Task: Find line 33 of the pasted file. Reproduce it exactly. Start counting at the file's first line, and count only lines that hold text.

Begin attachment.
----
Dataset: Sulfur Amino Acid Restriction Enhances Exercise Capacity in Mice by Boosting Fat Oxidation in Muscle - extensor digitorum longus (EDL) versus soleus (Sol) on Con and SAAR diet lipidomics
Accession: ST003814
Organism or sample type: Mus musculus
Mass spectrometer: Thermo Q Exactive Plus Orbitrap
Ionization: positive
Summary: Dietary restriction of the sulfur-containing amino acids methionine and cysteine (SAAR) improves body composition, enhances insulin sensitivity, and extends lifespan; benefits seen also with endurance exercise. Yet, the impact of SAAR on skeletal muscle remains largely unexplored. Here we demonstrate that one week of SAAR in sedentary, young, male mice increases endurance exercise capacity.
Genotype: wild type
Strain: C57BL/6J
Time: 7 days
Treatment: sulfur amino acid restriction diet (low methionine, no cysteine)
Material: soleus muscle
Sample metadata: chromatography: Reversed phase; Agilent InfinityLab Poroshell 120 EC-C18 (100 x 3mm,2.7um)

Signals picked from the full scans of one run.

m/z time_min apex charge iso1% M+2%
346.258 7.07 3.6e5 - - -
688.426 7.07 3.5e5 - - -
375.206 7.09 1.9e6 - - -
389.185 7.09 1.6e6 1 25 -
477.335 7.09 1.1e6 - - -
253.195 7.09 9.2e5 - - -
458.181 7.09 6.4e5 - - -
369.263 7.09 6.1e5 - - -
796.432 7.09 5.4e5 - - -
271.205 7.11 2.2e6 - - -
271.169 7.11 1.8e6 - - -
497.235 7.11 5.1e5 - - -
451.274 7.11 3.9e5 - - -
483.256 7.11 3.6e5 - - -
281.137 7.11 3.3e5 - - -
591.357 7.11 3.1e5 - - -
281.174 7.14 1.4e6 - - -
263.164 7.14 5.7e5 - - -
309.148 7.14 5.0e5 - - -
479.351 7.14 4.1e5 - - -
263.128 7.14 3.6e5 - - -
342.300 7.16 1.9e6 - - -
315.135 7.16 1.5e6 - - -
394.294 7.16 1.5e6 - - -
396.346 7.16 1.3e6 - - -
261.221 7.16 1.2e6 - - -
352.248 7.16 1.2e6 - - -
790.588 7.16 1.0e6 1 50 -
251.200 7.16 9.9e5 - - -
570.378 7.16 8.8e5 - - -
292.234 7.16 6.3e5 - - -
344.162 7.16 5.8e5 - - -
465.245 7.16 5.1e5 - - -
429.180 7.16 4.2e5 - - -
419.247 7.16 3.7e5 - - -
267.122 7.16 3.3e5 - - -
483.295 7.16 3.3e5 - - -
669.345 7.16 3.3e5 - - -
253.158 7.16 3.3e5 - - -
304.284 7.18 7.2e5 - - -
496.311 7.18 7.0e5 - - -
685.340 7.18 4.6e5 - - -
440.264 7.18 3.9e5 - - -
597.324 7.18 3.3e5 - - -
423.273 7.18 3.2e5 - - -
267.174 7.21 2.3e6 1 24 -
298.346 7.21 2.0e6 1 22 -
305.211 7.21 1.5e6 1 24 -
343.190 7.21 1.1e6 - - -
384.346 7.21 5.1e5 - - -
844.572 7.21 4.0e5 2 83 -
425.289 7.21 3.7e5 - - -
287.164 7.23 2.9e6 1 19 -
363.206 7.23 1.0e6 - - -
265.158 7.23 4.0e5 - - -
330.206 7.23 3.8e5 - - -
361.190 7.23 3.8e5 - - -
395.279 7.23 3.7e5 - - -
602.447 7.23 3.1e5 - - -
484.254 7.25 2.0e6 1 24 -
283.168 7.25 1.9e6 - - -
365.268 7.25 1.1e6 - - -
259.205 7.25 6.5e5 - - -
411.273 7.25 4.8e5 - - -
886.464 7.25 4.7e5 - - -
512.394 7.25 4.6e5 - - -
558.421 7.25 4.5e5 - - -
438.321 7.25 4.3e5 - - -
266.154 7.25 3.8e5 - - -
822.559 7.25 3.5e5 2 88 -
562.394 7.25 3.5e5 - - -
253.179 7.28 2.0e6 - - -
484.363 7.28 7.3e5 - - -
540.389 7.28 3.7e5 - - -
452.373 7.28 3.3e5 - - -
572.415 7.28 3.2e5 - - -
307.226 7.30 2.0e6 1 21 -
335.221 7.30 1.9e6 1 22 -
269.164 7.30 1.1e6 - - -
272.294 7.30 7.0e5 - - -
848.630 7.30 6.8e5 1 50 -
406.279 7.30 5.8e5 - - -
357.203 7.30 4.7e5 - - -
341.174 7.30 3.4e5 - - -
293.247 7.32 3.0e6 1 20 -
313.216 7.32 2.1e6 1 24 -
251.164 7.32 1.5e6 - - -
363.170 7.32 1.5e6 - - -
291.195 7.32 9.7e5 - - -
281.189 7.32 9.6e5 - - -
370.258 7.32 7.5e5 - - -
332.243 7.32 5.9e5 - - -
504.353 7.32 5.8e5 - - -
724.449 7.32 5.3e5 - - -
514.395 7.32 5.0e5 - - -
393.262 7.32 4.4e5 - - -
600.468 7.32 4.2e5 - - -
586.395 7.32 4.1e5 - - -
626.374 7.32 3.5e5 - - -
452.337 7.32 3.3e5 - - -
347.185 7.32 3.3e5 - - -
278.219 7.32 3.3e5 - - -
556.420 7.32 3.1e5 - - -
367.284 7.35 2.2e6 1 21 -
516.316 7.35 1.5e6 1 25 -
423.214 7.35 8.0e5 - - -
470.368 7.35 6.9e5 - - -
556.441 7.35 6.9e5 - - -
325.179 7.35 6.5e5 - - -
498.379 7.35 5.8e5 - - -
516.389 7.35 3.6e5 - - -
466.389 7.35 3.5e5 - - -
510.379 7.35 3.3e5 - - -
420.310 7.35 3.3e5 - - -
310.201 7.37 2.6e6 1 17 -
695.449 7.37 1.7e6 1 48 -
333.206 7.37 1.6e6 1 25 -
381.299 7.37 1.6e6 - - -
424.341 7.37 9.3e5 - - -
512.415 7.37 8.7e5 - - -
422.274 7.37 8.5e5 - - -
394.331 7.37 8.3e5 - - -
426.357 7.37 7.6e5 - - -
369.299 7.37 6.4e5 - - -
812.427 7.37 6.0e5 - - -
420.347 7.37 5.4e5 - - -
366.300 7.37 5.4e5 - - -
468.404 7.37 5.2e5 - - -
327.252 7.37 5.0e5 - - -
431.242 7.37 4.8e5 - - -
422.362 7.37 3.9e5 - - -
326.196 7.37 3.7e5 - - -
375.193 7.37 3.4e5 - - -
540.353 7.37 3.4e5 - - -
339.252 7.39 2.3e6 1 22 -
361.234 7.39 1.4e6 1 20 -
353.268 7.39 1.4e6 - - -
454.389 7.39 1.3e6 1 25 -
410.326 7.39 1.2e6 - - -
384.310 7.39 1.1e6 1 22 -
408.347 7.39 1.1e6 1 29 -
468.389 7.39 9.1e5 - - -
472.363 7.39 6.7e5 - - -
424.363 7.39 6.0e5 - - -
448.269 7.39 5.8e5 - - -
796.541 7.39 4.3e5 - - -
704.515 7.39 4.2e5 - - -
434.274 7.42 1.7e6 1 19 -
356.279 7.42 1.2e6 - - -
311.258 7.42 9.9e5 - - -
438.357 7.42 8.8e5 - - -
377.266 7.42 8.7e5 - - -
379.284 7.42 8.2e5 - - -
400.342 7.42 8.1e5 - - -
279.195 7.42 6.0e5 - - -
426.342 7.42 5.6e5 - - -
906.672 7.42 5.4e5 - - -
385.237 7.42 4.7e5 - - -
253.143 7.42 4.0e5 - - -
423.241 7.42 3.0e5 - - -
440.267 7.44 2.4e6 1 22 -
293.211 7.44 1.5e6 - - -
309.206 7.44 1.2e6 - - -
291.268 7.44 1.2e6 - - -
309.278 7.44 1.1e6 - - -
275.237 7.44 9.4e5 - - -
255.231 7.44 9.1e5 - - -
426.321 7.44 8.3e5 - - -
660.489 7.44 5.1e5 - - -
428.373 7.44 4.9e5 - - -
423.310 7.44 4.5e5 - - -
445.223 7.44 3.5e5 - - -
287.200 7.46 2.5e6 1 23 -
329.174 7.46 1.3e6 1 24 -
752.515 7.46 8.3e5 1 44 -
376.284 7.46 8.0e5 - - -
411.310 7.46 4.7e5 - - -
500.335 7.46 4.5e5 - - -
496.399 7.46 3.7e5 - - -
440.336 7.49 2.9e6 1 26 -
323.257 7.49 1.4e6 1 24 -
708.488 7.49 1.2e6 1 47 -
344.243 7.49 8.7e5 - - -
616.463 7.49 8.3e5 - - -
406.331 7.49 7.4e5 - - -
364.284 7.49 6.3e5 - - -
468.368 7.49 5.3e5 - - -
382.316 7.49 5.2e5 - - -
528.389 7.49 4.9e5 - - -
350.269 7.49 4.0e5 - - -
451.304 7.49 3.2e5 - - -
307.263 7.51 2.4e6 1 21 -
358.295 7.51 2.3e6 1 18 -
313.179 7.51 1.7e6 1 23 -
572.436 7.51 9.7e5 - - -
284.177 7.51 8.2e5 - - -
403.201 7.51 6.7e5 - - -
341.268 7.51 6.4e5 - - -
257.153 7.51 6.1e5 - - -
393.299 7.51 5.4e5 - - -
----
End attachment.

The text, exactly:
309.148 7.14 5.0e5 - - -